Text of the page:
Maria Minerva: Histrionic review

Available on: Not Not Fun

Since releasing her first record Cabaret Cixous in 2011, Maria Minerva has carved out a small but unmistakable niche at the leftfield end of bedroom dance music, coming to embody the idiosyncratic DIY aesthetic of labels Not Not Fun and 100% Silk. But her sound has always been more distinctive than the bedroom disco tag implies, as likely to draw from Indian and Middle Eastern musics as from Chicago house and Arthur Russell. Her newest album Histrionic, written following a move from London to New York, turns to current club music for inspiration, and although Minerva largely eschews the tape hiss and fuzzy sound of earlier albums, it also feels like one of her most densely packed records to date, each song teeming with activity and fizzing in a dozen directions.

Much of Minerva’s appeal has always lain in the fact that nobody sounds quite like her. In keeping with that, the airhorns that punch holes through the mid-range mulch of ‘Spirit of the Underground’ and her marriage of house rhythms with half-spoken vocals and rave synths on ‘Wolves and Lambs’ sound less like pastiche and more as though Minerva is cherry-picking the best bits of club music to fold into her own style. It works largely because tracks have space to breathe, a decision that means ‘The Beginning’ and ‘Runaway’, with their shuffling beat and stop-start boogie rhythm, are among Minerva’s best songs yet.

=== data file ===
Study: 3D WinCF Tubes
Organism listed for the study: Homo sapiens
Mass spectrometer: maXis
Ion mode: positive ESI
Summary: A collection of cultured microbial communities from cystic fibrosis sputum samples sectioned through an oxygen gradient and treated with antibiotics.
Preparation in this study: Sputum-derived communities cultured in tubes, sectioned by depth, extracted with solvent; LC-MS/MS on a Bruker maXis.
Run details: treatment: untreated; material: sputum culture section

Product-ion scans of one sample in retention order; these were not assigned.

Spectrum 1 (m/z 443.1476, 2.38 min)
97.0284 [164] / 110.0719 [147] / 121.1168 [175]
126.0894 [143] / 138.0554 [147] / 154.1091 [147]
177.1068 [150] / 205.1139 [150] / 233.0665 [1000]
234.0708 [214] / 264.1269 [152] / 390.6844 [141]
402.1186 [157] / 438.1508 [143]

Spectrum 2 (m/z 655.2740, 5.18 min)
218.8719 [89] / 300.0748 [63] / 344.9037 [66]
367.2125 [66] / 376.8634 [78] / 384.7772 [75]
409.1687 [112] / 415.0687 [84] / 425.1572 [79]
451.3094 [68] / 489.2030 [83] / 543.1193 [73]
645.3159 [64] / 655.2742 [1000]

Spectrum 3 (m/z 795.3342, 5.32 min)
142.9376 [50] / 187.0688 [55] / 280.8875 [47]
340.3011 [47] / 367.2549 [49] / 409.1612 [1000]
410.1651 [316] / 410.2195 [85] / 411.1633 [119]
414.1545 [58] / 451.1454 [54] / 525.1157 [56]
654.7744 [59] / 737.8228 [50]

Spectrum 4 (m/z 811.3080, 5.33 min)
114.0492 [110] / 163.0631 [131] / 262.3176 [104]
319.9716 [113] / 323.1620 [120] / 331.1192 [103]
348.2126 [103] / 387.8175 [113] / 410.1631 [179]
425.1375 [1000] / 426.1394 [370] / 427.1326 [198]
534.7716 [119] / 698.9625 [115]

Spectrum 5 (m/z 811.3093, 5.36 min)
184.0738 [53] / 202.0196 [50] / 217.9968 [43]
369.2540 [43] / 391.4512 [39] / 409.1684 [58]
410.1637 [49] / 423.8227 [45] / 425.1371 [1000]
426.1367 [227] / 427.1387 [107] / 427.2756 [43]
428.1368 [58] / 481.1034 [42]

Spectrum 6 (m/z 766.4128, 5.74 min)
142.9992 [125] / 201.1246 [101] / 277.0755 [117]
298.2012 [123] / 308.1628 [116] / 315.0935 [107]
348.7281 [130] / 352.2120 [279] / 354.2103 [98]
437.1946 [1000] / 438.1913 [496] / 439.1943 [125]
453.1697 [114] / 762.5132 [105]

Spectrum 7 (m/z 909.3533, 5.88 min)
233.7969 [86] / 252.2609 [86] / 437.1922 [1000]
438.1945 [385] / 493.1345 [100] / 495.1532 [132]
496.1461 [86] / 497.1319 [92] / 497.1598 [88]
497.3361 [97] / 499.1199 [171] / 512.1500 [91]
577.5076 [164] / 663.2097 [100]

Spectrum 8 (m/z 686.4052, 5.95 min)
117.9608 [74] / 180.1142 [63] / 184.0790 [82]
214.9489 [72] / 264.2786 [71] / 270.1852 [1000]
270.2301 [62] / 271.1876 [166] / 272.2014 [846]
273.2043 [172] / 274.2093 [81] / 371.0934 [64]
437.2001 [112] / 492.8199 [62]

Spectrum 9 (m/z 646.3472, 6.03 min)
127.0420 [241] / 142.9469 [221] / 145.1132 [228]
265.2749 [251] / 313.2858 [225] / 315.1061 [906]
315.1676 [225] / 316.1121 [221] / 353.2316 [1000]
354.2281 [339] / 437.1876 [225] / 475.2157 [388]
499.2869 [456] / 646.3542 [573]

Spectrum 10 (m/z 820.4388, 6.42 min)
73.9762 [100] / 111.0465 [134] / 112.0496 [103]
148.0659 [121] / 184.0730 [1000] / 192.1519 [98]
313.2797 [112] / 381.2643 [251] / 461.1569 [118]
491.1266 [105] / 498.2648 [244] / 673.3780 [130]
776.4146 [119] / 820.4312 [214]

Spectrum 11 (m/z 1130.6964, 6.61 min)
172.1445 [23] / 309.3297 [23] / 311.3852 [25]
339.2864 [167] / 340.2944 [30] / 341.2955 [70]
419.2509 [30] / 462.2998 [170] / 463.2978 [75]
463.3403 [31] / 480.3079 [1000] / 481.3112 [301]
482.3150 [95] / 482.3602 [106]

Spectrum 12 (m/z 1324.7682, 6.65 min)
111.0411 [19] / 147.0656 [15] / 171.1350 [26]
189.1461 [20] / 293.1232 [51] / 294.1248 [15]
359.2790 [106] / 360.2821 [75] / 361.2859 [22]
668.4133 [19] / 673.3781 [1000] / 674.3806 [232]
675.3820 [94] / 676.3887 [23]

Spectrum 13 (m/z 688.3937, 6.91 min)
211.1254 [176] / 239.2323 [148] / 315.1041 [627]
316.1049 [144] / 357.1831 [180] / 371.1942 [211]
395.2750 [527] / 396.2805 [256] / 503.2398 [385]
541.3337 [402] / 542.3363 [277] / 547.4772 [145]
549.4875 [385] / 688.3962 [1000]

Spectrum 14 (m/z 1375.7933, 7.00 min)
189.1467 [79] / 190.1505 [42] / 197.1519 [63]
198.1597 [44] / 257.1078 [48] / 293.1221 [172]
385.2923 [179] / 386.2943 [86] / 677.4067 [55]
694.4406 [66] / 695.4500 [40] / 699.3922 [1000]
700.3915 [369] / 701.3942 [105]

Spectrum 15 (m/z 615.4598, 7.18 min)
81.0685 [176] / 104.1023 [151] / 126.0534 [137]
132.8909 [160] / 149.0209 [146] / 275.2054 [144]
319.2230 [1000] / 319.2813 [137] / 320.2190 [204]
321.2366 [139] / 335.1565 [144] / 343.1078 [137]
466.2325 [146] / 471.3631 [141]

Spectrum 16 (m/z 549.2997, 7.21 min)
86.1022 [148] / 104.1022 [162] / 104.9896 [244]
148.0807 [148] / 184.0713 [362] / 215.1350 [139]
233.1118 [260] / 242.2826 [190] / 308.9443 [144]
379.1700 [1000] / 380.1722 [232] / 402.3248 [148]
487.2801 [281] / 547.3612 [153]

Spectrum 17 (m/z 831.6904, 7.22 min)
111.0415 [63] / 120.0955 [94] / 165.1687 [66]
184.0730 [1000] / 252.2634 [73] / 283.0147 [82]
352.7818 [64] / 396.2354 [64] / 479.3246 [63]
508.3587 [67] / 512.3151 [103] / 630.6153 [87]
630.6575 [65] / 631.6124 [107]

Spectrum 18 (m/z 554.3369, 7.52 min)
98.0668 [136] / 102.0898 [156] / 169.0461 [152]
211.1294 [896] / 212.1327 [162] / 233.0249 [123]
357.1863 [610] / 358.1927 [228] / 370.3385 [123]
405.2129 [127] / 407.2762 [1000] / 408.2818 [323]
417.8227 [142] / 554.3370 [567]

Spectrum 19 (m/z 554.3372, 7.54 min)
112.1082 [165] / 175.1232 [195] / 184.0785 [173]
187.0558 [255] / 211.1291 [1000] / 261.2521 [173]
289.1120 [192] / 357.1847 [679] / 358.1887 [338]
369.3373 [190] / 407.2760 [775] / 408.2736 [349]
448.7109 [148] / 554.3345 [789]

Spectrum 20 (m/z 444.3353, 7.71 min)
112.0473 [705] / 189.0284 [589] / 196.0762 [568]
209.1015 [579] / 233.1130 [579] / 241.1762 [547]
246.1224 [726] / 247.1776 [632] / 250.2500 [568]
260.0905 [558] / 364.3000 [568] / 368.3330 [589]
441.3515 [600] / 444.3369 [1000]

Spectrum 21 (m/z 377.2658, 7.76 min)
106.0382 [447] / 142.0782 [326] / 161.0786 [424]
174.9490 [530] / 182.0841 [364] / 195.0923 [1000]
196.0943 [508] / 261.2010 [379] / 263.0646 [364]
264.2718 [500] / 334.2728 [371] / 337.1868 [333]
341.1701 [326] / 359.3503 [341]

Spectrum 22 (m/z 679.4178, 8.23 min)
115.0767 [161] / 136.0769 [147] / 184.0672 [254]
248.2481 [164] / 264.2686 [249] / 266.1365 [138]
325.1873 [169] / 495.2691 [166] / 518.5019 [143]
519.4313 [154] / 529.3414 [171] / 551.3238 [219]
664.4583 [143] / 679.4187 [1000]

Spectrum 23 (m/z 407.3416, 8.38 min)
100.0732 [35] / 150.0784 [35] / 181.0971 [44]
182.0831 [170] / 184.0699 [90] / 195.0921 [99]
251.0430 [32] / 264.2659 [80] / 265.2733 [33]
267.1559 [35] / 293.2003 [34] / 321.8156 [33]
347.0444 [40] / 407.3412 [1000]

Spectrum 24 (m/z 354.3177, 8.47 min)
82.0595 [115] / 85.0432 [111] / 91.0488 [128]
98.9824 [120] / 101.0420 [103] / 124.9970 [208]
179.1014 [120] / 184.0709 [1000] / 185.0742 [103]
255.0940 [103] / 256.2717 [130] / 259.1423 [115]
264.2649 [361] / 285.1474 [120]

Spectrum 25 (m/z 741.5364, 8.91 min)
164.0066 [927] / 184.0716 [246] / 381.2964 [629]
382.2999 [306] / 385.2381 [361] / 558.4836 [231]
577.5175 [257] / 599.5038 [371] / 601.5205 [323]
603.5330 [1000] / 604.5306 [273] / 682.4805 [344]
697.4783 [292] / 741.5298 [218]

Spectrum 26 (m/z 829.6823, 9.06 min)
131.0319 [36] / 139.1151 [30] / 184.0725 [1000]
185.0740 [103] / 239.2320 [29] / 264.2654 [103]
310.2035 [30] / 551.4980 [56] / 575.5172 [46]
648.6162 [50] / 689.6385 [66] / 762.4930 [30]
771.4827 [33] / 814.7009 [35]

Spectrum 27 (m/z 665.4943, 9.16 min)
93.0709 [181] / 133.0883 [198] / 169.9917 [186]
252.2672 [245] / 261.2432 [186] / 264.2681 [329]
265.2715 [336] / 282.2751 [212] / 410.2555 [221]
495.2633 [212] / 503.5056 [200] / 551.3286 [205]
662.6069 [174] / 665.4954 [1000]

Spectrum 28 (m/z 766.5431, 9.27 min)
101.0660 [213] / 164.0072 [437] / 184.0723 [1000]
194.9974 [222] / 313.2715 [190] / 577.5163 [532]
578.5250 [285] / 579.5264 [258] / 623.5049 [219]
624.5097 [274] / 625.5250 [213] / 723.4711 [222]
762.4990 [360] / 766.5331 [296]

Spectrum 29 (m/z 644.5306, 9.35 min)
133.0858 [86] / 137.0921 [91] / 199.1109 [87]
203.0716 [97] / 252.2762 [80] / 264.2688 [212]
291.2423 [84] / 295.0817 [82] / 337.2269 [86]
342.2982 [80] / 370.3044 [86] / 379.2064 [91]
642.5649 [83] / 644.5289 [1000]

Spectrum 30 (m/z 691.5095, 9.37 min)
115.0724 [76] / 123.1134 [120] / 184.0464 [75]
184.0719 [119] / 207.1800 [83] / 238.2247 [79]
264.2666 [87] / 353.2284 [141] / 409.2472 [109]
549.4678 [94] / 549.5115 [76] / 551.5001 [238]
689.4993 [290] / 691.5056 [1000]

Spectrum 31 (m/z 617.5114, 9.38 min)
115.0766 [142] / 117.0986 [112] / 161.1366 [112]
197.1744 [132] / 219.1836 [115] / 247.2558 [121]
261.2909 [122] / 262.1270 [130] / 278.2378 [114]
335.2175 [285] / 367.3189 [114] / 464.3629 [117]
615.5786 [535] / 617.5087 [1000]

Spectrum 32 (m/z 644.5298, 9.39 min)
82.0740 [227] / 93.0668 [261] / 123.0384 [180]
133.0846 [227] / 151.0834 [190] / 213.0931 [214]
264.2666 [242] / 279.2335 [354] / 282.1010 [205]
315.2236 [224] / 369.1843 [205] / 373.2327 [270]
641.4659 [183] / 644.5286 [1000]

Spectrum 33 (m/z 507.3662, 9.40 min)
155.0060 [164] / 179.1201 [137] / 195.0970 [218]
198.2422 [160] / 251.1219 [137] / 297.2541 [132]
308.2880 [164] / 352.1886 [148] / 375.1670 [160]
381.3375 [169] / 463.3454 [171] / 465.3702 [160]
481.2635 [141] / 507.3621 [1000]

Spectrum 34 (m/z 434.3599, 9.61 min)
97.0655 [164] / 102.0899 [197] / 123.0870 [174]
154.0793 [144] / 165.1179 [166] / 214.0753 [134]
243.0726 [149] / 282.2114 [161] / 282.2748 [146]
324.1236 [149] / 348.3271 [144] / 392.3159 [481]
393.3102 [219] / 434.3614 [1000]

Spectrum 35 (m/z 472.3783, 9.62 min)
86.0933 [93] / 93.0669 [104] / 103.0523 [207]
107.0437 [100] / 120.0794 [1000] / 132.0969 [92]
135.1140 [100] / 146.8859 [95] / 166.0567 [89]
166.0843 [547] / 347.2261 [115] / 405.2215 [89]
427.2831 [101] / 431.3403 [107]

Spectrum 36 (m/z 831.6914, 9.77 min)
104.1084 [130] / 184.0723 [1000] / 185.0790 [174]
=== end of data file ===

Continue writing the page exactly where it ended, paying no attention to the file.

Minerva’s comparatively unpolished voice can lend interest to even the simplest refrains. On ‘Ivory Tower’, vocal layers are twisted into thick beds of sound, and lines like “You fooled me once / And then you fooled me twice” and “Bridges are burnt” take on a vulnerable, profound quality quite at odds with the banal lyrical content. But it doesn’t always work; in contrast, her dispassionate delivery makes lyrics about love and dancefloor romance on ‘The Beginning’ feel bland and generic. Elsewhere, lyrics take a backseat to overall effect, as on ‘Galaxy’, which pits layers of leaping vocals against thick treacly synths. The impact is tense and thrilling – and a refreshing change from the syrupy reverb overload of previous albums.

But even with a more varied palette of sounds than ever, and without much of the tape murk and reverb that clagged earlier releases, Histrionic makes for a rather dry listen. The dynamic range is narrow, and none of the beats hit hard enough to make any lasting impact. Admittedly, the low end is fuller here than on other records, but given that ‘Wolves and Lambs’ and ‘Endgame’ sound like they’re being played out of speakers covered with pillows, it still feels like Minerva’s songwriting talent is being sold short. More powerful production could make Histrionic a truly exciting album; as it stands, it’s an enjoyable bedroom curiosity rather than a high achievement.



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